In this study, we looked at whether social anxiety is socialized, or influenced by peers' social anxiety, more in some peer crowds than others. Adolescents in crowds with eye-catching appearances such as Goths and Punks (here termed Radical), were compared with three comparison groups. Using data from 796 adolescents (353 girls and 443 boys; M-age=13.36) at three timepoints, the results show that adolescents affiliating with the Radical crowd tended to select peers from the same crowd group. Being a member of a crowd in itself did not predict socialization of social anxiety, but adolescents in the Radical crowd were more influenced by their peers' social anxiety than adolescents who did not affiliate with the Radical crowd group. The results suggest that through a bidirectional process, adolescents affiliating with Radical crowds may narrow their peer relationship ties in time, and in turn socialize each other's social anxiety.

  • 15.
    Younan, Diana
    et al.
    Keck School of Medicine, University of Southern California, Los Angeles CA, USA.
    Tuvblad, Catherine
    Örebro University, School of Law, Psychology and Social Work. Dornsife College of Letters, Arts, and Sciences, University of Southern California, Los Angeles CA, USA.
    Franklin, Meredith
    Keck School of Medicine, University of Southern California, Los Angeles CA, USA.
    Lurmann, Fred
    Sonoma Technology, Inc., Petaluma CA, USA.
    Li, Lianfa
    Keck School of Medicine, University of Southern California, Los Angeles CA, USA.
    Wu, Jun
    Irvine College of Health Sciences, University of California, Irvine CA, USA.
    Berhane, Kiros
    Keck School of Medicine, University of Southern California, Los Angeles CA, USA.
    Baker, Laura A.
    Dornsife College of Letters, Arts, and Sciences, University of Southern California, Los Angeles CA, USA.
    Chen, Jiu-Chiuan
    Keck School of Medicine, University of Southern California, Los Angeles CA, USA.
    Longitudinal Analysis of Particulate Air Pollutants and Adolescent Delinquent Behavior in Southern California2018In: Journal of Abnormal Child Psychology, ISSN 0091-0627, E-ISSN 1573-2835, Vol. 46, no 6, p. 1283-1293Article in journal (Refereed)
    Abstract [en]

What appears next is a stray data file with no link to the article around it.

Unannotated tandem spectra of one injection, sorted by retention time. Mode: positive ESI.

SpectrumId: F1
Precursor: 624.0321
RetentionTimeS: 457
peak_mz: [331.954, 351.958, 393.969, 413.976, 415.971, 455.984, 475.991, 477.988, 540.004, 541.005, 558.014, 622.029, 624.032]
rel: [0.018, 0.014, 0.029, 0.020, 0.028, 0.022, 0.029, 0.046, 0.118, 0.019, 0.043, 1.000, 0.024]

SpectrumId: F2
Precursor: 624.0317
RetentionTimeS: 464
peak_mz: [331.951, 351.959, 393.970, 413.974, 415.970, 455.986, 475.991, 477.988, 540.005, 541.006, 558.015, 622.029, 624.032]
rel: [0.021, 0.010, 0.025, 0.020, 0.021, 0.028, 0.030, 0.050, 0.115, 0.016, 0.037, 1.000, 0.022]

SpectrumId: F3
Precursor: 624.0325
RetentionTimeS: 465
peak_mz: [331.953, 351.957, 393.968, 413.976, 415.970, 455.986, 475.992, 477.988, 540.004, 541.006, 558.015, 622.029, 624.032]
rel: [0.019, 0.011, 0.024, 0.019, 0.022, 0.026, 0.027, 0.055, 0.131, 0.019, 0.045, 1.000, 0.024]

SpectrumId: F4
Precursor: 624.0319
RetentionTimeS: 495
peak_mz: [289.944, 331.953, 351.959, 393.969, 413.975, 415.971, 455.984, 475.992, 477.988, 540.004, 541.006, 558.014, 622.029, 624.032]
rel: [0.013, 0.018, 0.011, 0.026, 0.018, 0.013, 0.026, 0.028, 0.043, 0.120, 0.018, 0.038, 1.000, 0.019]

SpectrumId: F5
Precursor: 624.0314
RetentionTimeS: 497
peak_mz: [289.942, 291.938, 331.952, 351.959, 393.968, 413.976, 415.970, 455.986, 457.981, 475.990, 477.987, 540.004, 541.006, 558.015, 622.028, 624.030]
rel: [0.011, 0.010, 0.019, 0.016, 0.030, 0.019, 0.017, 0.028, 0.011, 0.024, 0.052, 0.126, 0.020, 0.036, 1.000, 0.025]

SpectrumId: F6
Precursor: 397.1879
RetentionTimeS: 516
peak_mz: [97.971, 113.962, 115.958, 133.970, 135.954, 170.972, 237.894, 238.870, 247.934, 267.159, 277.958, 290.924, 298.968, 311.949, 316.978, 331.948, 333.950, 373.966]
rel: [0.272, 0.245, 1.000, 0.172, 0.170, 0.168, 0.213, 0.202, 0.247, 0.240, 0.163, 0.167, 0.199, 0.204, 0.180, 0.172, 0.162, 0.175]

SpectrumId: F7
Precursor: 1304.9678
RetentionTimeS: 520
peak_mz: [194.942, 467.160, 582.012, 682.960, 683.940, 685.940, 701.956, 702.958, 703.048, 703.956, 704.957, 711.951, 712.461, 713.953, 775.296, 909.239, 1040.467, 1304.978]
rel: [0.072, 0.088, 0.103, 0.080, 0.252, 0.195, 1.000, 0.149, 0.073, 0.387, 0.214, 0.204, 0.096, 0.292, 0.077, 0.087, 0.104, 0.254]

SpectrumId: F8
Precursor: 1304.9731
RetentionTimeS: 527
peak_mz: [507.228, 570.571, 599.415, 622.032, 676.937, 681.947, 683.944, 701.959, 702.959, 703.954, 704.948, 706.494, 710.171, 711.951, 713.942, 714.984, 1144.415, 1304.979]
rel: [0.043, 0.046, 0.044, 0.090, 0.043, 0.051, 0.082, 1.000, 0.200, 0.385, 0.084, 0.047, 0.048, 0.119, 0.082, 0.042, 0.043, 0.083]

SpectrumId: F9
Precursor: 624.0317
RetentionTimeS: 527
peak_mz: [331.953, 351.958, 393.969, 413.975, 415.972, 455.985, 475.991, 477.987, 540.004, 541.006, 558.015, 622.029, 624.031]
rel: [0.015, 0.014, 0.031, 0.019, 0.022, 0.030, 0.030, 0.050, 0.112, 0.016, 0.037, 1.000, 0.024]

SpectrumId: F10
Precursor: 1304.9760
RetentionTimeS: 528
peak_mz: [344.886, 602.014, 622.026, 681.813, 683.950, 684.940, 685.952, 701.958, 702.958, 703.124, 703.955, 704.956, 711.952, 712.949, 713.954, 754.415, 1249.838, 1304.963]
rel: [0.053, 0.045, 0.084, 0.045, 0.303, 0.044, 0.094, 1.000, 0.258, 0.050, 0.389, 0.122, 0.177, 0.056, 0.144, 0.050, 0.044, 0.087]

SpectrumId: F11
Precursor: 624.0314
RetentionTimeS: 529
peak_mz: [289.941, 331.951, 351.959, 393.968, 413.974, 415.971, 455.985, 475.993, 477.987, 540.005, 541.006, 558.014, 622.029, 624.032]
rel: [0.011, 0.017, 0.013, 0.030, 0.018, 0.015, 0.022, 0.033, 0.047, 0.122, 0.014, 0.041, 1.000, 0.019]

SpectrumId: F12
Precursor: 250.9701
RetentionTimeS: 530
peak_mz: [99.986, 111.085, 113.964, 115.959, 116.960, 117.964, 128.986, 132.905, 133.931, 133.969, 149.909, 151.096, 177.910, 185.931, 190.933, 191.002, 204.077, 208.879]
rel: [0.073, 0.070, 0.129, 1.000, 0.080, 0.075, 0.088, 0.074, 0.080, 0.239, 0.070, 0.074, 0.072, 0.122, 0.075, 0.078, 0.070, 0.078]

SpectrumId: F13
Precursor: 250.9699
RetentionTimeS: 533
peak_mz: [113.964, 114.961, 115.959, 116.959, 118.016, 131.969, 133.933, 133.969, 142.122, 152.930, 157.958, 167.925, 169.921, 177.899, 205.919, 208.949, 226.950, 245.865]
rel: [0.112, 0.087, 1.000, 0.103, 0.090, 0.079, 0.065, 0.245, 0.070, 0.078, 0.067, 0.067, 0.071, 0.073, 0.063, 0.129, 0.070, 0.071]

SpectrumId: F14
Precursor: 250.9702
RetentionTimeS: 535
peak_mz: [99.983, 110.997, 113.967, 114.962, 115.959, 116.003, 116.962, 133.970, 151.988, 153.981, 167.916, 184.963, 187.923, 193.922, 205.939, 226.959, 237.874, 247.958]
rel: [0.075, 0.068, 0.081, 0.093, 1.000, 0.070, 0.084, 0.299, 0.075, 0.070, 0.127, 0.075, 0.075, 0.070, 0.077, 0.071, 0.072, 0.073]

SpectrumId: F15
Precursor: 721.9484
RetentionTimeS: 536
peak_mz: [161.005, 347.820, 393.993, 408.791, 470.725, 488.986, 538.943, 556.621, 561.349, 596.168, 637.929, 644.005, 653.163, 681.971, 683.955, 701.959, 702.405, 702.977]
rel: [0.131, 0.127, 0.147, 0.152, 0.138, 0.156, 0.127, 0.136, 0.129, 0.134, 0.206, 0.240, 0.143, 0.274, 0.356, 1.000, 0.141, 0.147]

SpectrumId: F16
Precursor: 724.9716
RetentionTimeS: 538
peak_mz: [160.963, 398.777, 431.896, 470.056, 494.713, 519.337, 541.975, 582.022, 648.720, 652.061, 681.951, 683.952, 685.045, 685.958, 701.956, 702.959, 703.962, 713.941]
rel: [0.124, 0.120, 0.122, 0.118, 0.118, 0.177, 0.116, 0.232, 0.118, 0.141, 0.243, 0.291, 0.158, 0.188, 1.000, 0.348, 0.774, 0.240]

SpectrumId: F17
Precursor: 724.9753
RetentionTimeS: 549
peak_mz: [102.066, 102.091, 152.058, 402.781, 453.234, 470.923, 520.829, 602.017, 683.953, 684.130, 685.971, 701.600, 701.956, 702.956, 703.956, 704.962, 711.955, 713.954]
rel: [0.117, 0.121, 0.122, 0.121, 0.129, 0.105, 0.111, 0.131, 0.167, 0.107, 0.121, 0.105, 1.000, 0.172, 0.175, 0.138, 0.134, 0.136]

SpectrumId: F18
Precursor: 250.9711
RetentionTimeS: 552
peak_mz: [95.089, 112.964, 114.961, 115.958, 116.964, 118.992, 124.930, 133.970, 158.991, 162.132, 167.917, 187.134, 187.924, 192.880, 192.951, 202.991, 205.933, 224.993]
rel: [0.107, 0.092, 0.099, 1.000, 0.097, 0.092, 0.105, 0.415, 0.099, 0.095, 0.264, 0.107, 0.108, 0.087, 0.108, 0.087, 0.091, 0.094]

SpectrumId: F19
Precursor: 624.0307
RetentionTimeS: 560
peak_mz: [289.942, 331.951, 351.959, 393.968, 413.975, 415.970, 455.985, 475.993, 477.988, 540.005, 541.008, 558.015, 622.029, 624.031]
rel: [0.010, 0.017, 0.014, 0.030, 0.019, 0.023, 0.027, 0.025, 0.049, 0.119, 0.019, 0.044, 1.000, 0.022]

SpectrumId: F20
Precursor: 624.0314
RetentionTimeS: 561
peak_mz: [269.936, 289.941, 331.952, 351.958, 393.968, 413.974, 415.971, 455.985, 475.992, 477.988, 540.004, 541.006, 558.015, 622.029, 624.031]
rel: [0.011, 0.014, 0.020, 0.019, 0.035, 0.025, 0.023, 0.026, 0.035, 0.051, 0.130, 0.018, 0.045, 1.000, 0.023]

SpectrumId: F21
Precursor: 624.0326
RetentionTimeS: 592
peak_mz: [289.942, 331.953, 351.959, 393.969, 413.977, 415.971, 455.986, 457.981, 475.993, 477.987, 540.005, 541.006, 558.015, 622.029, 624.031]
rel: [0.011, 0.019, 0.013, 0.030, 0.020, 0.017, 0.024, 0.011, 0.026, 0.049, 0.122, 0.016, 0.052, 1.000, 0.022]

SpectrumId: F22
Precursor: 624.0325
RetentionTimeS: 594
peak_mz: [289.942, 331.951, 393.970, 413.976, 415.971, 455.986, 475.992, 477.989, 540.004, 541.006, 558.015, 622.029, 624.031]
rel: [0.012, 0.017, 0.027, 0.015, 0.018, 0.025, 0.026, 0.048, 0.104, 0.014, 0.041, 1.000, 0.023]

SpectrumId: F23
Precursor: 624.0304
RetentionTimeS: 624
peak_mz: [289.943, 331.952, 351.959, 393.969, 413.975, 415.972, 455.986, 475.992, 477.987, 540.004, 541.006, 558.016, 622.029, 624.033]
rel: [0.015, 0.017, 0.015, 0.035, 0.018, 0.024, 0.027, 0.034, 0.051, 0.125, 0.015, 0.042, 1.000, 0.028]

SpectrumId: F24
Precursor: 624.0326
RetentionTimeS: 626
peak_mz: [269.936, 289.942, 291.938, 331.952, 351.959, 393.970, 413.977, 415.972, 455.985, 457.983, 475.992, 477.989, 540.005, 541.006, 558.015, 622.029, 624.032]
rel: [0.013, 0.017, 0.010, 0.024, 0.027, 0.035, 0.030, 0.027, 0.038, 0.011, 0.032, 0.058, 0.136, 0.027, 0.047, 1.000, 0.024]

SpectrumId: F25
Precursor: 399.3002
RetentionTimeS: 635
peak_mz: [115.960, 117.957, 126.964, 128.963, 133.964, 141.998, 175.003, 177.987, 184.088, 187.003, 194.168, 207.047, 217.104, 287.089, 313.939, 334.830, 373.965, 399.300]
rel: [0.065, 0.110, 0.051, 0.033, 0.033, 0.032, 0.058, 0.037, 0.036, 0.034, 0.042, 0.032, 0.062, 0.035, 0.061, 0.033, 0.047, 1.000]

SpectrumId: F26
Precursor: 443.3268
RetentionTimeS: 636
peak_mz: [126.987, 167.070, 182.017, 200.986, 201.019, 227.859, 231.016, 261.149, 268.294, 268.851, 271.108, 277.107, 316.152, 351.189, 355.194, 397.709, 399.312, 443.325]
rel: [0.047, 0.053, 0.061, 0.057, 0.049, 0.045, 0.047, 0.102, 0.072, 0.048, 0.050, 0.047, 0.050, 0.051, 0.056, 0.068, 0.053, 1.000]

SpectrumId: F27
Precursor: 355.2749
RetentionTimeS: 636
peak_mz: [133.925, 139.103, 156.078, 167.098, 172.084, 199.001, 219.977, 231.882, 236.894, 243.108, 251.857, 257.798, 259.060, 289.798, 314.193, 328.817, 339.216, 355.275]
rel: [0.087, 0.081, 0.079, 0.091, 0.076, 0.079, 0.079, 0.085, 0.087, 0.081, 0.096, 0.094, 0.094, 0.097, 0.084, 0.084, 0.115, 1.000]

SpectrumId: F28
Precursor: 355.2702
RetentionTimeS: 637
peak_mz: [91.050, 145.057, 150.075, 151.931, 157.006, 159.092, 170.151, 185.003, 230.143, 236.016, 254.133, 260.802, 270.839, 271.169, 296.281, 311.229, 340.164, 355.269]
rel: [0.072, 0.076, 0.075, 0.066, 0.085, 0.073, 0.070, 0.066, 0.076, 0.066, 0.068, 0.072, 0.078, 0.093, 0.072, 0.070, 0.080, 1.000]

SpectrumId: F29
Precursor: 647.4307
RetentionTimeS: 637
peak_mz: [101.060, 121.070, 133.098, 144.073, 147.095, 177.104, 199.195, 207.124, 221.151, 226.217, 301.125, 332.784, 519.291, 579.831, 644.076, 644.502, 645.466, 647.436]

Animal experiments and cross-sectional human studies have linked particulate matter (PM) with increased behavioral problems. We conducted a longitudinal study to examine whether the trajectories of delinquent behavior are affected by PM2.5 (PM with aerodynamic diameter ≤ 2.5 μm) exposures before and during adolescence. We used the parent-reported Child Behavior Checklist at age 9-18 with repeated measures every ~2-3 years (up to 4 behavioral assessments) on 682 children from the Risk Factors for Antisocial Behavior Study conducted in a multi-ethnic cohort of twins born in 1990-1995. Based on prospectively-collected residential addresses and a spatiotemporal model of ambient air concentrations in Southern California, monthly PM2.5 estimates were aggregated to represent long-term (1-, 2-, 3-year average) exposures preceding baseline and cumulative average exposure until the last assessment. Multilevel mixed-effects models were used to examine the association between PM2.5 exposure and individual trajectories of delinquent behavior, adjusting for within-family/within-individual correlations and potential confounders. We also examined whether psychosocial factors modified this association. The results sμggest that PM2.5 exposure at baseline and cumulative exposure during follow-up was significantly associated (p < 0.05) with increased delinquent behavior. The estimated effect sizes (per interquartile increase of PM2.5 by 3.12-5.18 μg/m3) were equivalent to the difference in delinquency scores between adolescents who are 3.5-4 years apart in age. The adverse effect was stronger in families with unfavorable parent-to-child relationships, increased parental stress or maternal depressive symptoms. Overall, these findings sμggest long-term PM2.5 exposure may increase delinquent behavior of urban-dwelling adolescents, with the resulting neurotoxic effect aggravated by psychosocial adversities.